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The Illusion of Choice

Look at the Sheep
Look at the Sheep
Photo: Adobe

We, as a collective, like to imagine that we have a choice. Choice in the clothes that we wear, choice in the music we listen to and choice in the car we drive. Indeed, in a way, we do.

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These choices that we are granted come as a package. A pre-approved, validated list, sifted through by those that have been deemed to know better than us.

But does this actually provide us the gift of choice, or are we held to a higher standard that keeps us within a controlled boundary? We strive to be different, unique, but choosing from a predetermined palate leaves us to live different only from those immediately surrounding you. You may be different from your neighbor, and your neighbors neighbor, but cross-over to the other side of the street, and you may find that you’re not as different as you once may have thought.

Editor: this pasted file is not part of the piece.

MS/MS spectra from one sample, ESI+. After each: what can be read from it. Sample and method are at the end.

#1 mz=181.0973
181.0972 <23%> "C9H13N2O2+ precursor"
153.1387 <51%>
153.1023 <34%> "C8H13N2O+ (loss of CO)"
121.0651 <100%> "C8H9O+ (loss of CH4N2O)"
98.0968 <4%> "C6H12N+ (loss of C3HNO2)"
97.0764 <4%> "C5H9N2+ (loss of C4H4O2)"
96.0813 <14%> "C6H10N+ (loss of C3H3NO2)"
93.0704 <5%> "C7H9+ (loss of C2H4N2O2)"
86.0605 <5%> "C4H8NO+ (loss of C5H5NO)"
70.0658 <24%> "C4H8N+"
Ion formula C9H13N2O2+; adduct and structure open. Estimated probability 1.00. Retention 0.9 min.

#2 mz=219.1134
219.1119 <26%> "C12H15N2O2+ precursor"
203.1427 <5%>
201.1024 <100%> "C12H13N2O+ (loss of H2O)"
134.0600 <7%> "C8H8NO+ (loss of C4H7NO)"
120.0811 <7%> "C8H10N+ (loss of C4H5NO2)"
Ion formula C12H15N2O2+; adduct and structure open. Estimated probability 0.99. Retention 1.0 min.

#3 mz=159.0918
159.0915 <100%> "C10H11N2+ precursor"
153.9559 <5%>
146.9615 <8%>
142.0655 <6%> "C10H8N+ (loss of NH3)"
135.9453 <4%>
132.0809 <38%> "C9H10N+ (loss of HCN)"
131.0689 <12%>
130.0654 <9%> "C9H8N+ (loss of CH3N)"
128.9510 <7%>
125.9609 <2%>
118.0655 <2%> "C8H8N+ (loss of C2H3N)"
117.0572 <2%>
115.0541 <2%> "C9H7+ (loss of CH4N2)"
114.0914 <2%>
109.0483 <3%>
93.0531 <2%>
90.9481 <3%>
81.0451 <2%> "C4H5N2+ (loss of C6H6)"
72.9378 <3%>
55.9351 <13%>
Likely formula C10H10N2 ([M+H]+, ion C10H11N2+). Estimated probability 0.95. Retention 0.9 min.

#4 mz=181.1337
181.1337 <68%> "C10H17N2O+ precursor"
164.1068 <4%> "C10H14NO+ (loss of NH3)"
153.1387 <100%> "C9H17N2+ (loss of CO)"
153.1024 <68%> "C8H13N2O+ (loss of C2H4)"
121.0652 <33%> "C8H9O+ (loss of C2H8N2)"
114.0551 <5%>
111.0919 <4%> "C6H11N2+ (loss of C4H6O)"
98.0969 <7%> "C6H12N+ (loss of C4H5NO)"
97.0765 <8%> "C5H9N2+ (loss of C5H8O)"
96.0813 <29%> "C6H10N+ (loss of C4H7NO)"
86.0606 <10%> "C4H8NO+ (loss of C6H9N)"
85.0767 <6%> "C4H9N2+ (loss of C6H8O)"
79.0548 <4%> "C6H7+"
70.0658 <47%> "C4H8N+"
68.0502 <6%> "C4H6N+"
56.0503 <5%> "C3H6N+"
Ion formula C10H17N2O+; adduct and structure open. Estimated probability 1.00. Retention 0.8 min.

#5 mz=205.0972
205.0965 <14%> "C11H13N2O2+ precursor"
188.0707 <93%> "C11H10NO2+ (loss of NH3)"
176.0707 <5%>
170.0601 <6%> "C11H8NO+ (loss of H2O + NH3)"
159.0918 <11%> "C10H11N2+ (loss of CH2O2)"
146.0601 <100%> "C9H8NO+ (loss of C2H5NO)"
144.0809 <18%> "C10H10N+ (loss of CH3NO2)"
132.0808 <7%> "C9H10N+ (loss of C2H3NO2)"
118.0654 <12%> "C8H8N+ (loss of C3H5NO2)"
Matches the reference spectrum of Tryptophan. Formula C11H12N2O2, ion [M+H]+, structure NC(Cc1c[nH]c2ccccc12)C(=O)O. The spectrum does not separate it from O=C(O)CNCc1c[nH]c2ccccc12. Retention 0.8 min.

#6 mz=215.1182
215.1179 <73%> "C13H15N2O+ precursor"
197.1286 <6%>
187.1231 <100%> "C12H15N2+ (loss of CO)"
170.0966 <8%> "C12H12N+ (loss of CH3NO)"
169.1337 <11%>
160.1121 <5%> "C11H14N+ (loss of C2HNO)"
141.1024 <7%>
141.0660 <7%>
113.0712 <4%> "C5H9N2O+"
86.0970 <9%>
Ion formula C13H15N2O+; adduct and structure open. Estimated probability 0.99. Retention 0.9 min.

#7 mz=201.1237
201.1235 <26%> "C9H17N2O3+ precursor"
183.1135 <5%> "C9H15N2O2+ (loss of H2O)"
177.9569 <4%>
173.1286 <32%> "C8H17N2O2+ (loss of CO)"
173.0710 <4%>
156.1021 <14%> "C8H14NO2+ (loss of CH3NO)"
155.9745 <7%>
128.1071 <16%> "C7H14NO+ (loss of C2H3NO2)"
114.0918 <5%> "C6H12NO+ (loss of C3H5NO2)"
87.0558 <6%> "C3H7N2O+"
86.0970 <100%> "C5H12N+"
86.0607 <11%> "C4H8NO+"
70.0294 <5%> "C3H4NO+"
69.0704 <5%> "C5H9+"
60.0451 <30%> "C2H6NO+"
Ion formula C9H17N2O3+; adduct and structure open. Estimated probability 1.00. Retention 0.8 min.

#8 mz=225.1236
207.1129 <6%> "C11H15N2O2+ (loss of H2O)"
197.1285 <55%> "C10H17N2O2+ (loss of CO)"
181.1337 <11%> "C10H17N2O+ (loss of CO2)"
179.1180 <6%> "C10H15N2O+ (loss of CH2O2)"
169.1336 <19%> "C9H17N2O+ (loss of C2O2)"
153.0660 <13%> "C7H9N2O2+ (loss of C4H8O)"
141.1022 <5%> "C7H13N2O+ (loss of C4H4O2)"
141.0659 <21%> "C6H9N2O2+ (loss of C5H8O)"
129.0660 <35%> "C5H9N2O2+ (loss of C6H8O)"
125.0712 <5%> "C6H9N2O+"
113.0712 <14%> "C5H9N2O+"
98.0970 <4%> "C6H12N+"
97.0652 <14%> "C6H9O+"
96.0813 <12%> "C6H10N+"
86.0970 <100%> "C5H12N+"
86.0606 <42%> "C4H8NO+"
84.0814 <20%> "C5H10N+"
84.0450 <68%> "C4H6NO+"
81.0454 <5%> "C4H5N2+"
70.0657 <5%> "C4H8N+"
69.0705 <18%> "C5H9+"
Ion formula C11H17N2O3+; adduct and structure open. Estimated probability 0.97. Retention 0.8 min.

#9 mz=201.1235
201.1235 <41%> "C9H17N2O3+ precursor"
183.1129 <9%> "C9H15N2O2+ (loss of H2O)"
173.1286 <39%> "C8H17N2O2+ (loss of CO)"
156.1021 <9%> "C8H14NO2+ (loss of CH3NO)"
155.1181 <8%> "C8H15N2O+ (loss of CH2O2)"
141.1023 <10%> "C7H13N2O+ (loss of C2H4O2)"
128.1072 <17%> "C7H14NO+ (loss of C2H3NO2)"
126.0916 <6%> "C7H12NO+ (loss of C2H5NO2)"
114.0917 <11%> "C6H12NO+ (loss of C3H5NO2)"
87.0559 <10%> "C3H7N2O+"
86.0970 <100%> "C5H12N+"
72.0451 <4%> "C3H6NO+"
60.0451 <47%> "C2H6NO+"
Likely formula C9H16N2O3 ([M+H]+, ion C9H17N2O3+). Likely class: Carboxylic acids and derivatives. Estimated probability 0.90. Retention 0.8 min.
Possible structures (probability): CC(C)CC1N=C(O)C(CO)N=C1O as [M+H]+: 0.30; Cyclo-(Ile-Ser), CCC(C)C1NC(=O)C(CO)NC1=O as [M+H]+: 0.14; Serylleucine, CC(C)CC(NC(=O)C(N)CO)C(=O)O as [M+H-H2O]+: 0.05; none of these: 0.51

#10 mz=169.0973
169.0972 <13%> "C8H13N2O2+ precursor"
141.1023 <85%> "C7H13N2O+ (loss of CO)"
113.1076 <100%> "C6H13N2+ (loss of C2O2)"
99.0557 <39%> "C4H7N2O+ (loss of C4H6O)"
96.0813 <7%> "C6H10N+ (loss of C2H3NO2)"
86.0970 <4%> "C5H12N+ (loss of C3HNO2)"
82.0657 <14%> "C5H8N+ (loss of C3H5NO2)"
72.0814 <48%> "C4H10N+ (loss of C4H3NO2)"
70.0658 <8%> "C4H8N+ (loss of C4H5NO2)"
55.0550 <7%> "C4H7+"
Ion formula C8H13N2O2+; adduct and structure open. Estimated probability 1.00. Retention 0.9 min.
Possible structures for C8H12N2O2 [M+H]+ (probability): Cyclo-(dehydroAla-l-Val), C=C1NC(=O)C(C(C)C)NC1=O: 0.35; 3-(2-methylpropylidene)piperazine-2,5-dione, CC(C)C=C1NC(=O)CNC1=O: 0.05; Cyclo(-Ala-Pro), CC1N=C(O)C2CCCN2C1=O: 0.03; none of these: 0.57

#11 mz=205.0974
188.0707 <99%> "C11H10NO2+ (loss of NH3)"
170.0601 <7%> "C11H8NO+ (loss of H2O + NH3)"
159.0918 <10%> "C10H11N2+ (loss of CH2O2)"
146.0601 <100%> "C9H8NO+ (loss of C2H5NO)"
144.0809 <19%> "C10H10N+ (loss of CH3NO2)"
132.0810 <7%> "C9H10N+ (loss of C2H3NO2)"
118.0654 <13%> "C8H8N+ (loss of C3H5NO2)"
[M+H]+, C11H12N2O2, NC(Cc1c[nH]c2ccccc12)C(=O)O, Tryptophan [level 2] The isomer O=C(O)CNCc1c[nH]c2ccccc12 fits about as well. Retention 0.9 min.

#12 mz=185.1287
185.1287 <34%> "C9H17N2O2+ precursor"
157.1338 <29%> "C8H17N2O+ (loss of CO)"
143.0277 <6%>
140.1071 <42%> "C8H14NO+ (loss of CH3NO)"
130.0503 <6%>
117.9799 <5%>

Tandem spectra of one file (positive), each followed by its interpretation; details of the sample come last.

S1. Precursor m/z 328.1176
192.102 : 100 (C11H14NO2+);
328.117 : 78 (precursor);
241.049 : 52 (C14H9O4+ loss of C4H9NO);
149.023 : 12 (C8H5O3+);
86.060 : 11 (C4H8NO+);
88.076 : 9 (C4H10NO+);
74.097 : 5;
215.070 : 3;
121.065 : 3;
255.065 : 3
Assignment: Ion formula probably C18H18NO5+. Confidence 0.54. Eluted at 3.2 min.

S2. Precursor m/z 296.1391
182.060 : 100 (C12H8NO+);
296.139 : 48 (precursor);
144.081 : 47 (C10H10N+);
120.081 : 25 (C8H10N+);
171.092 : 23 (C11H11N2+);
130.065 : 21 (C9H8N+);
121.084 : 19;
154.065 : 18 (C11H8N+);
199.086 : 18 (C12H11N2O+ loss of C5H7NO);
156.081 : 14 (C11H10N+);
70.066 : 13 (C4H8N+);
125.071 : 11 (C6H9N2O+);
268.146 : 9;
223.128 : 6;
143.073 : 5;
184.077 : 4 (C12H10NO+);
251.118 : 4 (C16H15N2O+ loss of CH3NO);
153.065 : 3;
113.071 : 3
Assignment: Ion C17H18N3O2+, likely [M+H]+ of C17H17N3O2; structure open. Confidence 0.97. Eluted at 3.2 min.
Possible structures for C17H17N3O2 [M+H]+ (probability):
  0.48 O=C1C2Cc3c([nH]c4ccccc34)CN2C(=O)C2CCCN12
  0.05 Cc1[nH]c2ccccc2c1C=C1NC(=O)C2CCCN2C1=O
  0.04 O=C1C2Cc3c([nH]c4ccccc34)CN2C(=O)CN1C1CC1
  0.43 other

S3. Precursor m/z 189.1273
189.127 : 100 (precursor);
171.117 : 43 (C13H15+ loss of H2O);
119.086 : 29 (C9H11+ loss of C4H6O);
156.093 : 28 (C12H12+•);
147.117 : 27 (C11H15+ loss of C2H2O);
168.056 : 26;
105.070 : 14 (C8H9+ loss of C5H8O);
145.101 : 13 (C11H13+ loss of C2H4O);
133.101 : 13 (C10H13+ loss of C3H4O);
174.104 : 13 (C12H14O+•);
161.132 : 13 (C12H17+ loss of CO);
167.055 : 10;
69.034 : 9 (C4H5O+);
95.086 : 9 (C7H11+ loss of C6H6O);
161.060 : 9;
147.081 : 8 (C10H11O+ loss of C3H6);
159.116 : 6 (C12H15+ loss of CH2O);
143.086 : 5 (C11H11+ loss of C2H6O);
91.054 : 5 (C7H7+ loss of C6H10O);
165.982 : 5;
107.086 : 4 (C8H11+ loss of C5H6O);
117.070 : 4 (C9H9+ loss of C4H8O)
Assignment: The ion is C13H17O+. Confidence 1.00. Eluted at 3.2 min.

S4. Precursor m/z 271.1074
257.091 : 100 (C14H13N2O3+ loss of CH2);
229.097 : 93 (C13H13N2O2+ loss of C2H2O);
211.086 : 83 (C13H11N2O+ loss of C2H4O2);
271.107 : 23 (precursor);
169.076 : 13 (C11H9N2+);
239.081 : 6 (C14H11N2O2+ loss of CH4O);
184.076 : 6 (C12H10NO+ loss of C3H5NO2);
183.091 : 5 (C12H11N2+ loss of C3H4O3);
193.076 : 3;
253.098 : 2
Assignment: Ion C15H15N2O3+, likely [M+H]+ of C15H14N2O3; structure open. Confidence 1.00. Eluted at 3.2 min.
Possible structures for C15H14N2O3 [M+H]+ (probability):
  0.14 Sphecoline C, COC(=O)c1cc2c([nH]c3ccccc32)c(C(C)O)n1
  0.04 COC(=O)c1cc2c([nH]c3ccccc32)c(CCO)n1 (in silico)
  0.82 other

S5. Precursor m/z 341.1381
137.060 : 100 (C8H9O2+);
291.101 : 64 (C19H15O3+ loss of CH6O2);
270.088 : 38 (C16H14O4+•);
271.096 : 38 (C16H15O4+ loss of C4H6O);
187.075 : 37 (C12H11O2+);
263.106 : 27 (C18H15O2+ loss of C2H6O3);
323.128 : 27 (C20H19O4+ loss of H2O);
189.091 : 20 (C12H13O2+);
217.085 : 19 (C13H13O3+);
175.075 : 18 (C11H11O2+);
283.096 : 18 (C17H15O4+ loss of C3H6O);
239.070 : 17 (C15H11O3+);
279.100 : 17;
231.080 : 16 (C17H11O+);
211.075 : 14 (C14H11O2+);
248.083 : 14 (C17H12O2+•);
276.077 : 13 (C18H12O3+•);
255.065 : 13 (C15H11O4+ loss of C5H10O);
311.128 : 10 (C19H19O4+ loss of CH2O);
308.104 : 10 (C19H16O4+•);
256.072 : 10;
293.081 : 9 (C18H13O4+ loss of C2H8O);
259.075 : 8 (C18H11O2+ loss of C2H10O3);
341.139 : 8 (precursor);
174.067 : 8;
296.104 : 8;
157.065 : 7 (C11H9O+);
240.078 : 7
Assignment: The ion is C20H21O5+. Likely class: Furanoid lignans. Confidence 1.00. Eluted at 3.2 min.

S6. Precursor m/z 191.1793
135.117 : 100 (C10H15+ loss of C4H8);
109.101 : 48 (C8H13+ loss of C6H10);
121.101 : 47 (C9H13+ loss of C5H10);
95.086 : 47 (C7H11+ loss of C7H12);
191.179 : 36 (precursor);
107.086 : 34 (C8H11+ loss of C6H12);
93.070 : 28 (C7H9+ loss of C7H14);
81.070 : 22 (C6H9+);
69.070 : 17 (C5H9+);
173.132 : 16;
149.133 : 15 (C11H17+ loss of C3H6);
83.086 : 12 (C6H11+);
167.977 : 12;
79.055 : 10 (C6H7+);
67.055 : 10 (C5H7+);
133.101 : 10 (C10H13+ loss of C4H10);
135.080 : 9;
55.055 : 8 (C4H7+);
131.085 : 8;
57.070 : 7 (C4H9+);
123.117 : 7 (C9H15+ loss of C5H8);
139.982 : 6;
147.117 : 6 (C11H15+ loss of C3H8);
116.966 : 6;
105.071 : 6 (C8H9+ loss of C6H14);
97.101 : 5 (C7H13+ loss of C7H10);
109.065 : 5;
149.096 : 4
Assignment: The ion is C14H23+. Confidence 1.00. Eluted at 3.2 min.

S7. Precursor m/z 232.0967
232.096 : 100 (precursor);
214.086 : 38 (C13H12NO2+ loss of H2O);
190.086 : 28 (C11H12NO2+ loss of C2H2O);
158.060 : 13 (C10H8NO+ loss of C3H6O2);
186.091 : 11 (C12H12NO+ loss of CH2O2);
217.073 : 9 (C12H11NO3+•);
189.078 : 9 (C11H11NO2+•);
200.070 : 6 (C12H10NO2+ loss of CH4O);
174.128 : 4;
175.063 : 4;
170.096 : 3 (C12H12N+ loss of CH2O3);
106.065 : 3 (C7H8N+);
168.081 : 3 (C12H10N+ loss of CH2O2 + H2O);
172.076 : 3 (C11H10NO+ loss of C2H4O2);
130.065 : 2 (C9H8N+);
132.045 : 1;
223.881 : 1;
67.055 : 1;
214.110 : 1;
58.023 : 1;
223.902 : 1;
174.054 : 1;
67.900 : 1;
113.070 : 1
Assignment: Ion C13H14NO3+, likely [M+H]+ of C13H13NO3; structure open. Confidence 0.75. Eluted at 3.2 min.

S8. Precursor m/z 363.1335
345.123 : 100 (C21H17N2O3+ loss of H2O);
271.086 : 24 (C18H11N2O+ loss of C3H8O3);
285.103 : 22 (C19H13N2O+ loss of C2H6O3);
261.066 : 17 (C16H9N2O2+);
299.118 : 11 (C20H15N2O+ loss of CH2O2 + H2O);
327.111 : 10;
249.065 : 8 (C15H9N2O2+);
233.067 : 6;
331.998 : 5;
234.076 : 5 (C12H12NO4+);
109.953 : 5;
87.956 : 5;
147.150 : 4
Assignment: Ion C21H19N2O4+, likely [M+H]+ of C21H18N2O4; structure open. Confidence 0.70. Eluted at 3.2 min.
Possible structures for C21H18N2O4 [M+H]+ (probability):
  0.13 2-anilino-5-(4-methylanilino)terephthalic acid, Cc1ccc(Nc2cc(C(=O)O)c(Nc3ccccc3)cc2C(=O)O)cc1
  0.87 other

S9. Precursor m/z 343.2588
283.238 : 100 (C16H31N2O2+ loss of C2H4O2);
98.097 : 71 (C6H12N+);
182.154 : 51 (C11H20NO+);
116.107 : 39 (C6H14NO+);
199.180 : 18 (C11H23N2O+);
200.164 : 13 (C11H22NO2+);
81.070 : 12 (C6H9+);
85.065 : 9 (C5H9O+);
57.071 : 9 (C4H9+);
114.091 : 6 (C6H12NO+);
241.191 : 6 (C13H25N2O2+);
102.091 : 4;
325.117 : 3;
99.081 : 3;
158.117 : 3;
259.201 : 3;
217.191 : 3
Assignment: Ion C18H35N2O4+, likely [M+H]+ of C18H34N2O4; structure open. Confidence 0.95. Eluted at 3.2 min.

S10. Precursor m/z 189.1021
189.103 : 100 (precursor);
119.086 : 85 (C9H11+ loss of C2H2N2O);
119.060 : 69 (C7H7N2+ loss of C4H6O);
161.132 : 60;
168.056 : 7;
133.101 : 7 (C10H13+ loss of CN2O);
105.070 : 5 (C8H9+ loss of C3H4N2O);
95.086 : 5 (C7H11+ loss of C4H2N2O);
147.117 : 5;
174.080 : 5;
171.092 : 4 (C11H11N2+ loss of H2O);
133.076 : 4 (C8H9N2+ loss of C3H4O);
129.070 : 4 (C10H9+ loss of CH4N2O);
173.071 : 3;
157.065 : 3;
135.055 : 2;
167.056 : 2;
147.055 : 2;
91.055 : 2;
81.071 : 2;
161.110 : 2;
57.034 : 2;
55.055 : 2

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The current market does not offer as much “uniqueness” as we may have once imagined. Working at a dealer, I constantly, “I want the Sparkling Silver, not the Silky Silver, if you can’t do that for me, I guess I will have to take my business elsewhere.” Almost as if we’re expecting our color choice to be the deciding factor in crossing us over the barrier that St. Peter so rigorously guards with his devout color palate.

The palate of mediocrity
The palate of mediocrity
Image: Lexus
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Electing to for the Sparkling Silver over the Silky Silver on your mid-size SUV that is, let face it, no more special than anyone else’s, does not make your vehicle ascend over any other. Perhaps you were extra ballsy, and decided to go with the Titanium Silver, or, if you truly were feeling risqué and stepping out of the boundaries, you might even spring for the Platinum Graphite. Regardless of this, try to find your “unique” color in the lot, you will notice there is no real choice in the matter.

Needless to say, what I am getting at here is our illusion of choice has been slowly dwindling down to the proverbial splitting of hairs. Our choices are dwindling and we are happy to watch it happen.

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Bring some life back to our streets, you’re only leasing that Explorer for three years, might as well make it easy to find in the parking lot for the remainder of the time.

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